The 1929 movie of The Desert Song  has an interesting history. By the 1940s, the original 1929 film had become illegal to view or exhibit in the United States due to its Pre-Code content which included sexual innuendo, lewd suggestive humor and open discussion of themes such as homosexuality.   Well,Well !  I would dearly love to see a copy of that first movie just to see what I’ve been missing out on.

Dennis Morgan starred in the 1943  movie version which had the Red Shadow fighting the Nazis and now being call El Khobar instead of the Red Shadow.  And in 1953 there was a  “cleaned-up” version starring Gordon McRae and Kathryn Grayson , here singing The Desert Song.

 

In 1955 there was a live performance on TV  with Nelson Eddy of movies fame, in the lead role, the only time he performed a live role, here singing One Alone.

 

Barry Humphries once asked the second Melbourne Red Shadow, Max Oldaker,   how he managed to smile so sincerely at the curtain call on a thin Wednesday matinee. Humphries recorded: ‘He said, “Dear Barry, it’s an old trick Noel taught me, and it never fails.” He demonstrated, standing in the middle of the dressing room in his Turkish towelling gown, eyes sparkling, teeth bared in a dazzling smile. “Sillycunts,” beamed Max through clenched teeth, bowing to the imaginary stalls. “Sillycunts,” again, to the circle, the gods and the royal box. “It looks far more genuine than ‘cheese’, dear boy,” said Max, “and you’ve just got to hope that no one in the stalls can lip read.” I couldn’t help thinking of all my mother’s friends at those Melbourne matinees, their palms moist, hearts palpitating as Max Oldaker, the Last of the Matinee Idols, flashed them all his valedictory smile.’

What would we do without a little bit of nostalgia in our lives.

Sepia Saturday

Danger on the Roads

Danger – always present in varying degrees but rarely thought about.

Being alive is dangerous

Crossing the road is dangerous

Driving a car is dangerous

And a hundred years ago driving a horse and buggy could be dangerous.

Here is  a photo taken on the occasion of the wedding of Garnet Waldemar Fricke and Ida Kirk at Maryborough in 1923.  There was someone missing from the wedding.

The wedding of Garnet Fricke and Ida Kirk at Maryborough in 1923

The wedding of Garnett Fricke and Ida Kirk at Maryborough in 1923

The bridegroom, Waldemar Garnett Fricke  ( 1881-1940) was the baby of his family and the eldest of the family had been a brother Charles Frederick Henry Fricke, born in 1865.

But one day in October 1911 Henry was trotting along  Bucknall Street in Carisbrook , in Central Victoria, driving his horse and buggy with Mr Bruhn, a former Mayor and a butcher, as his passenger,  Garnett was a farmer and the pair of them had been visiting Mr Bruhn’s farm.  They came to a railway crossing which was about 100 yards from the Railway Station and were looking at the Melbourne bound train which was standing at the station. But they failed to notice that the train from Melbourne, travelling in the opposite direction, was nearly upon them until it was too late.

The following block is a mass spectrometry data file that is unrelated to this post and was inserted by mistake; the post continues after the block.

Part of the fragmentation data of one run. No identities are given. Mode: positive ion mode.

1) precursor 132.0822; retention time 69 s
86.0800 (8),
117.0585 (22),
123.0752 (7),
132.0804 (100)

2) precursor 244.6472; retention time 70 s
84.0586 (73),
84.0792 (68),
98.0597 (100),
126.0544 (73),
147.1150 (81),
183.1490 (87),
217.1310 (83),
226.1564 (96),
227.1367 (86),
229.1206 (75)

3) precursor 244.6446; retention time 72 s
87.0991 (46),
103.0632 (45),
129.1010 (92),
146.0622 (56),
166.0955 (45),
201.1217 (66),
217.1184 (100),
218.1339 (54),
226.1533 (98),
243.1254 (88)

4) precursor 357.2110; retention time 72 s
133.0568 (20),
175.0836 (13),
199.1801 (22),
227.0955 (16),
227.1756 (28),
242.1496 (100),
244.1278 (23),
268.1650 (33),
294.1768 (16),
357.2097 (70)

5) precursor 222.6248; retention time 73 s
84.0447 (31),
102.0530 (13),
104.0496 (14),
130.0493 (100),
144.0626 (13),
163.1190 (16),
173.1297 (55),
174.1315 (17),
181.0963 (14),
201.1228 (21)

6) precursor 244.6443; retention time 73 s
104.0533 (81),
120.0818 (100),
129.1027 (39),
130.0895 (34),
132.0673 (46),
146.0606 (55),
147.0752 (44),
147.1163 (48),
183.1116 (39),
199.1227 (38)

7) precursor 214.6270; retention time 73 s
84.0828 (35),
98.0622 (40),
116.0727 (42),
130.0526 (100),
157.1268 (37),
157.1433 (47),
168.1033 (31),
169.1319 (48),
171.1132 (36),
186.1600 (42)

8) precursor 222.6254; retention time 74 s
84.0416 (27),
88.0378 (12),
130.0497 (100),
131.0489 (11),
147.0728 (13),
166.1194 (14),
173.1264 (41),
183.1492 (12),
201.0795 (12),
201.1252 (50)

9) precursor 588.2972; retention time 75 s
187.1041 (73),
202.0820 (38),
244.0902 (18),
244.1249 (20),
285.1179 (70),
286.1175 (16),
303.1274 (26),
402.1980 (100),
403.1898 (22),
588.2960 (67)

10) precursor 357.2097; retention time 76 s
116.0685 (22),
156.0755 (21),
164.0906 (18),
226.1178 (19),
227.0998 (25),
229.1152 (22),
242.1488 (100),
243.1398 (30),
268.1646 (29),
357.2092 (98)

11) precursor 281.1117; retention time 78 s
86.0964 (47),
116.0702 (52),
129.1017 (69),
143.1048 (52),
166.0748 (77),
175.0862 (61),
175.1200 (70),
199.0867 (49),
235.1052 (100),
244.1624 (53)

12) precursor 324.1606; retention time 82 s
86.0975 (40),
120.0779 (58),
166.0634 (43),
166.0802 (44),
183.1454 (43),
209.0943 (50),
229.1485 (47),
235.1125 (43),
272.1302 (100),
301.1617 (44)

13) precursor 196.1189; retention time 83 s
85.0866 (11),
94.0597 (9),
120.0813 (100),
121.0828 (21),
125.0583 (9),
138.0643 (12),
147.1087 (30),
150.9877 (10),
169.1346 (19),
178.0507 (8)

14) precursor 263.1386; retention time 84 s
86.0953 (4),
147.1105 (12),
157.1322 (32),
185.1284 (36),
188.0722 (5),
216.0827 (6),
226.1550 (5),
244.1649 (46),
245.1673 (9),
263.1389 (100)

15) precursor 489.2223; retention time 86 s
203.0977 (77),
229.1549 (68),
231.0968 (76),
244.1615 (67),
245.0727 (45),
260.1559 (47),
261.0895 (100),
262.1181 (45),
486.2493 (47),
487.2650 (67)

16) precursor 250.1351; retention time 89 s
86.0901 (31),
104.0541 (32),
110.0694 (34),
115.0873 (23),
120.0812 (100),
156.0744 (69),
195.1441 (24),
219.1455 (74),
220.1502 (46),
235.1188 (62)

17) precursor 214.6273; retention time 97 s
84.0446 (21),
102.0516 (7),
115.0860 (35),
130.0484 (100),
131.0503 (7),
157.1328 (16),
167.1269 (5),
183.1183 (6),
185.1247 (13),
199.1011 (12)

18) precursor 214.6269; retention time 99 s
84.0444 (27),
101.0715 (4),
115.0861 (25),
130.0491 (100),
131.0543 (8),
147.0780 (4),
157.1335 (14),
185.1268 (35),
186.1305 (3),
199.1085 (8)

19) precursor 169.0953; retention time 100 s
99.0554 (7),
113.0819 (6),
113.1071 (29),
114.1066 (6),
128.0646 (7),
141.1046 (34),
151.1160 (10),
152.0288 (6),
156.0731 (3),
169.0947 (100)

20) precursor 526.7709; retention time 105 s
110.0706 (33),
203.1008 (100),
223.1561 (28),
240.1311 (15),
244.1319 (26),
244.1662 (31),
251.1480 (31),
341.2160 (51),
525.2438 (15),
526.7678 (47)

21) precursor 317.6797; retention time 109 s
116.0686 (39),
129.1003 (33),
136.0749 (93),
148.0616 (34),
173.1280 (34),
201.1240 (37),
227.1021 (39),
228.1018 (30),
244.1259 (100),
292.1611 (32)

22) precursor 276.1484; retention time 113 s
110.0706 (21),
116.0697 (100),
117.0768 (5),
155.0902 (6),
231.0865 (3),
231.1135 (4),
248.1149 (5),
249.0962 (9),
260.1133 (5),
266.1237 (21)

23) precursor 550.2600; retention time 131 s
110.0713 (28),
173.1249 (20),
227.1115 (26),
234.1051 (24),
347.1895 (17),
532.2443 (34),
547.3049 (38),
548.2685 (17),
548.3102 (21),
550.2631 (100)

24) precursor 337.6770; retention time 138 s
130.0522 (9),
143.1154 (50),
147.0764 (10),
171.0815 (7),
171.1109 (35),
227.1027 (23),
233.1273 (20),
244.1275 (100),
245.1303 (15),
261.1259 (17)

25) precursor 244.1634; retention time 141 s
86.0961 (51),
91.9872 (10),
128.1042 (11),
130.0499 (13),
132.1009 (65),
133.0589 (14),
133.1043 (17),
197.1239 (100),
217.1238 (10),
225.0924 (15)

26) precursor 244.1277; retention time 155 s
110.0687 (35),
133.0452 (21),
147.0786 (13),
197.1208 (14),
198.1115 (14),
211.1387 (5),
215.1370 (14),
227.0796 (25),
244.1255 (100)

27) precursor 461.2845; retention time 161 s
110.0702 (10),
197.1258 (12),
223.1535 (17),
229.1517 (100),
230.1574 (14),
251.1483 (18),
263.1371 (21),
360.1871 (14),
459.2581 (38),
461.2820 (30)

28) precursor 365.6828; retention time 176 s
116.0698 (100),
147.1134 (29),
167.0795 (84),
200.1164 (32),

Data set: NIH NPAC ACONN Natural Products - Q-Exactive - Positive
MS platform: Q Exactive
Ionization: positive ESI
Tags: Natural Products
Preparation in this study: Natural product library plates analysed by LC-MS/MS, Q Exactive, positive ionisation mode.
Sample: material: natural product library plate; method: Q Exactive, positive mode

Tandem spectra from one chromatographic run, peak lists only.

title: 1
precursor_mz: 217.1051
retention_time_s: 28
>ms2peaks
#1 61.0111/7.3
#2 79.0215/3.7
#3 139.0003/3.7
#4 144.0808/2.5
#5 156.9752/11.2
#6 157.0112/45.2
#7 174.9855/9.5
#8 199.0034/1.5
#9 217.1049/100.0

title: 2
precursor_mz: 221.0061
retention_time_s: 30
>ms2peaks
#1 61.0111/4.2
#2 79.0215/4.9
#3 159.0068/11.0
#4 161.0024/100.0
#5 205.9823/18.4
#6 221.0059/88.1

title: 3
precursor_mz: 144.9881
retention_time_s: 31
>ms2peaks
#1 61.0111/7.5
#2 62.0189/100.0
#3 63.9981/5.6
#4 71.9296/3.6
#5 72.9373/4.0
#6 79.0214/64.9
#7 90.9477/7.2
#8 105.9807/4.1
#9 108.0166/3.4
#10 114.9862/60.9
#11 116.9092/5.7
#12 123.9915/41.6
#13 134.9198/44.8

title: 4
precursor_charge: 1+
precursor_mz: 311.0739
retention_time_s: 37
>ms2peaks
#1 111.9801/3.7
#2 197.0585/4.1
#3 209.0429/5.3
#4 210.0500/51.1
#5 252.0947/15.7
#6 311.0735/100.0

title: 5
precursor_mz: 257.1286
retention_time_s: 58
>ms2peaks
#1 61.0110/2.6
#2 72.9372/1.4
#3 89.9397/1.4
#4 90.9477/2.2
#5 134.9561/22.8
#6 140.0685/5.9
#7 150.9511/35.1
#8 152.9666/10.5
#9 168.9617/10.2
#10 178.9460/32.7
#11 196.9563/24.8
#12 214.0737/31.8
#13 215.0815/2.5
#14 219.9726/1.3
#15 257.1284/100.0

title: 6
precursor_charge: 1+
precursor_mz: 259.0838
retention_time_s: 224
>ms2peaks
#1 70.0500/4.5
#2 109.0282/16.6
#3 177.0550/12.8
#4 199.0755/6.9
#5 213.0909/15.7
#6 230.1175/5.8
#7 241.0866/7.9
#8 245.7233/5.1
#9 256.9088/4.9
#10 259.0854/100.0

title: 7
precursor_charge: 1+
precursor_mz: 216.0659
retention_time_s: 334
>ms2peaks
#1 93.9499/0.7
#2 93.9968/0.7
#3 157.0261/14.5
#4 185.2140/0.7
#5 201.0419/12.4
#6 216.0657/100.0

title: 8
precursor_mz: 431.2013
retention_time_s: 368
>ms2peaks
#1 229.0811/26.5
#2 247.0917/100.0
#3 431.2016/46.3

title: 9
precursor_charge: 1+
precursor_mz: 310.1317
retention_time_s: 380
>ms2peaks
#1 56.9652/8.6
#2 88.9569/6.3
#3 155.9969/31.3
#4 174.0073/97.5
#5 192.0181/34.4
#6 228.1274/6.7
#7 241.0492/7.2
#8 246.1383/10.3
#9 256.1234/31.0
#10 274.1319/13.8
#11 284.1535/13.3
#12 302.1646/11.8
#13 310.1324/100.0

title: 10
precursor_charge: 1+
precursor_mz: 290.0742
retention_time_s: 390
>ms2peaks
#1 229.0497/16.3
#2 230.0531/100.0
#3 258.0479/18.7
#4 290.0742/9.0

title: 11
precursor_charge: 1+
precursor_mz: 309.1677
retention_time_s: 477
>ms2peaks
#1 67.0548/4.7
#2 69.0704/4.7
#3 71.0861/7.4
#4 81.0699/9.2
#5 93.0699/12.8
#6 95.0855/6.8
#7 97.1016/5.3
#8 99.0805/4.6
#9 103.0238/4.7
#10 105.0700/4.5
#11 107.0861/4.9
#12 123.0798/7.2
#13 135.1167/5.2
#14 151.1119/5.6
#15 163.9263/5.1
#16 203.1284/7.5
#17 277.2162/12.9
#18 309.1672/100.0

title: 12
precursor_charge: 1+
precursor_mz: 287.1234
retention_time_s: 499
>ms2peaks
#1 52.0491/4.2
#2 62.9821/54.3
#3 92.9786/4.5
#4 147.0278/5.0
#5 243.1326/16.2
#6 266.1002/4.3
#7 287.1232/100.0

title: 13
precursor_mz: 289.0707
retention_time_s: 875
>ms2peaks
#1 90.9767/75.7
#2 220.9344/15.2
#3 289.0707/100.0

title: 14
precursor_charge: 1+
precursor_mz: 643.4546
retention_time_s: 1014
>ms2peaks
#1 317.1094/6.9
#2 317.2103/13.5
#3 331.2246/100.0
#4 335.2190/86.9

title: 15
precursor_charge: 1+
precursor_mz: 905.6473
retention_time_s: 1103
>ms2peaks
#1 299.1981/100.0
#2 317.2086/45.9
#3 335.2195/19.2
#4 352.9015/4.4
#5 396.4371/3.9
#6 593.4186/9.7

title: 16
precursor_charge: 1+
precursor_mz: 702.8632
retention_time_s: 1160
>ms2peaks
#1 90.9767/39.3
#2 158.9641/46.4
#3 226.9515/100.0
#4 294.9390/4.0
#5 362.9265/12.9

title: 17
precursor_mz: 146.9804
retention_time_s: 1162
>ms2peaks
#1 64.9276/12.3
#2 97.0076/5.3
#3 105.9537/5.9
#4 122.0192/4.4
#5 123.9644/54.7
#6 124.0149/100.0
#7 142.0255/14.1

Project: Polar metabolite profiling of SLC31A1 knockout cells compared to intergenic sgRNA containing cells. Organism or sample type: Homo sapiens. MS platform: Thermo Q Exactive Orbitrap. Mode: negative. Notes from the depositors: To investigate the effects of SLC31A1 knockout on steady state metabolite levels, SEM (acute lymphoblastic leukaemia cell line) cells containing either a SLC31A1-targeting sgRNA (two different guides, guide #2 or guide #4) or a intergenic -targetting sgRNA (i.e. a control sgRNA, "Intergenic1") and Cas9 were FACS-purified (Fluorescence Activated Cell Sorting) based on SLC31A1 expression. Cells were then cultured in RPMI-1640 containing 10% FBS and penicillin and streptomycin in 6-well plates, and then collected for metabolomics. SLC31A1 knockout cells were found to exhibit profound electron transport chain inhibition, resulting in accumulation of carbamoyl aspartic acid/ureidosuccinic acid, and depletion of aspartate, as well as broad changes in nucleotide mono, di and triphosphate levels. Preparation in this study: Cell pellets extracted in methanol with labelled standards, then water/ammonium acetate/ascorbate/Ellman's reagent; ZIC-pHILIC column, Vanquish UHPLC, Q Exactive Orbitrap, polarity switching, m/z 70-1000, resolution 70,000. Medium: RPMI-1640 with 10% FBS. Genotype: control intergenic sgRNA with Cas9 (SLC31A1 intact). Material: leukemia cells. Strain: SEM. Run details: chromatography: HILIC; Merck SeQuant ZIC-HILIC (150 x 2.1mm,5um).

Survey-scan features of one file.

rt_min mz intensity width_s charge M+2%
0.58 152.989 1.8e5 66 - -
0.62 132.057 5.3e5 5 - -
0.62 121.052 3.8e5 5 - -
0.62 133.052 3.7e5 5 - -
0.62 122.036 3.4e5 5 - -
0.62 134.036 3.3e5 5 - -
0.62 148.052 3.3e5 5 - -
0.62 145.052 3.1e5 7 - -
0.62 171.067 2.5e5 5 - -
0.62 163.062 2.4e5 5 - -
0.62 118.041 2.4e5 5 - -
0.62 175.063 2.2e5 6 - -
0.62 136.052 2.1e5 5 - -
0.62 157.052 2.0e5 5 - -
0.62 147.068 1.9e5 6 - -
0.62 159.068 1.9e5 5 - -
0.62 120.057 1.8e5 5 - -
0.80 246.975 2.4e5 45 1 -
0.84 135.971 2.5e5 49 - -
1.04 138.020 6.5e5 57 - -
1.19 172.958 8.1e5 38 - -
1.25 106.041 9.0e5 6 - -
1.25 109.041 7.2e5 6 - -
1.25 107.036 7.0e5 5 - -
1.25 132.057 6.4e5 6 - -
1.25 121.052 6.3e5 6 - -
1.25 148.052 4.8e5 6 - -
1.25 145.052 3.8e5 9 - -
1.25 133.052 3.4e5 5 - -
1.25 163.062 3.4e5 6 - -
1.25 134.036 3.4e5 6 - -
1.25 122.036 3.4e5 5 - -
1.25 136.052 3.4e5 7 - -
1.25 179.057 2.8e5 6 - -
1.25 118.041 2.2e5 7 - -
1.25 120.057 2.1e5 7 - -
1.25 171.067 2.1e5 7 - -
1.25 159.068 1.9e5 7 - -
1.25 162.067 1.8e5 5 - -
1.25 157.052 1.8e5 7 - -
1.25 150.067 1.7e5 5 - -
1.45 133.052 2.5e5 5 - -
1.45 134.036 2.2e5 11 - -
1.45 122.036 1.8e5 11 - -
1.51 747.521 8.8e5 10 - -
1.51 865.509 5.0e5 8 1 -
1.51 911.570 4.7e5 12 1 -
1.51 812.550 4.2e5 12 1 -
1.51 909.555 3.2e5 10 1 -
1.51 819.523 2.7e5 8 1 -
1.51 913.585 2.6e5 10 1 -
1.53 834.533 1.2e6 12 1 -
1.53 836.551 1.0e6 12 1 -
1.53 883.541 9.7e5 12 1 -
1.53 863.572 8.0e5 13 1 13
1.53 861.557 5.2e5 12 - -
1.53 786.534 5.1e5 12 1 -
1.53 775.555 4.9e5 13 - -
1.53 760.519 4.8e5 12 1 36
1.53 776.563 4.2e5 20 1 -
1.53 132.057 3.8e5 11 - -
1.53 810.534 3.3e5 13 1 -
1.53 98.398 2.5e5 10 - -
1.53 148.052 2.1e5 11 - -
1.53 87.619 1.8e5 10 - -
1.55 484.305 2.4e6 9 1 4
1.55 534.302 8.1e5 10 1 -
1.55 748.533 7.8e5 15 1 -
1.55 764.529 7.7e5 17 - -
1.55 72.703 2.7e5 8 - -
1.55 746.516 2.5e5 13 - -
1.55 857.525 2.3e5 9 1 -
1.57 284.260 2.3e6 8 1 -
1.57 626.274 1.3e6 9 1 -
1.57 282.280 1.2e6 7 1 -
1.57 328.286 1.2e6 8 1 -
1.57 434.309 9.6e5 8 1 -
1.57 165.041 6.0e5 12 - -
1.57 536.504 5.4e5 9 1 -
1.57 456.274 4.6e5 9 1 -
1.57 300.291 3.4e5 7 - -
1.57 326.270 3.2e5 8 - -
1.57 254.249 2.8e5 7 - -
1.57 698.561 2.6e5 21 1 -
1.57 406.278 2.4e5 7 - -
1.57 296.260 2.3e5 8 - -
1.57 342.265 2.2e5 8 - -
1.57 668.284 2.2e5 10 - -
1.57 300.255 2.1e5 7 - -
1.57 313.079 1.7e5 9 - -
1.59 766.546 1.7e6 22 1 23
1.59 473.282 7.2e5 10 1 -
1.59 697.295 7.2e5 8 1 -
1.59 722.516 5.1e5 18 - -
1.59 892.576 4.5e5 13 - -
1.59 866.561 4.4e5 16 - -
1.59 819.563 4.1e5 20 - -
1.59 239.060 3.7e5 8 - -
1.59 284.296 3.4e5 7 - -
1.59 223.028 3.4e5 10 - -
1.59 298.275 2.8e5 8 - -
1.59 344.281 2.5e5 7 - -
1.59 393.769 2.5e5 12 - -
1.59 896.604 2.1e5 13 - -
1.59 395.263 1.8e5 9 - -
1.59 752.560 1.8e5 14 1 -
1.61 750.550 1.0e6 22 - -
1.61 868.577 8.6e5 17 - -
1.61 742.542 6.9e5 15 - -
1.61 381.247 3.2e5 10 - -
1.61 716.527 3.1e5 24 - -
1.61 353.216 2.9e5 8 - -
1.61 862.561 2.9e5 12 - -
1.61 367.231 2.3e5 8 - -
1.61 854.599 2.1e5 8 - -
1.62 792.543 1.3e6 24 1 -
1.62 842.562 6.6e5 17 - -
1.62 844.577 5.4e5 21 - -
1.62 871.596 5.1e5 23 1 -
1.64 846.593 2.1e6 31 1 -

Newspaper reports tell how the train crashed into them.  Bruhn was thrown over the fence of the railway line and was cut about the face and bruised on the chest.  Henry was thrown under the train and had his legs nearly severed.  He died a few hours later after having been taken to the Maryborough Hospital.

A prze winning horse and buggy from the State Library of South Australia

A pr1ze winning horse and buggy from the State Library of South Australia

This is an example of a four wheeled buggy used in Australia

In November the coroner  heard from witnesses who gave conflicting evidence about the train’s whisle being sounded.  He brought in a verdict of death by the culpable neglect of the driver and the fireman  who were charged with manslaughter and  were sent for trial.

Then in December  a Nolle Prosequi was issued, i.e. the case of manslaughter would not go ahead possibly because of the difficulty of proving the case.  I believe this is not the same as an acquittal and the case could have been re-opened in the future.

The now unusee Carisbrook Railway station as seen from near the Nucknall St crossing.

The now unused Carisbrook Railway station as seen from near the Bucknall St crossing.

You can see how it was a single line track but originally there was a short piece of parallel track so that two trains could pass.  On the day of the accident one train was in the station waiting for the other to pass.

Another view of the station platform but this time looking towards Bucknall St

Another view of the station platform but this time looking towards the Bucknall St  crossing.

A Goole Map showing the raiway line running from bottom letft to top right and crossed by Bucknall  St to the right of the image.

A Google Map showing the railway line running from bottom left to top right and crossed by Bucknall St to the right of the image.

You can see the two railway buildings, one each side of the line, towards the bottom left of the image.  The platform is the upper building.

 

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A cautionary tale for any era.   Don’t allow yourself to be distracted when driving. It’s too dangerous.

Now I’m off to see who else has been living dangerously in the danger-themed week at Sepia Saturday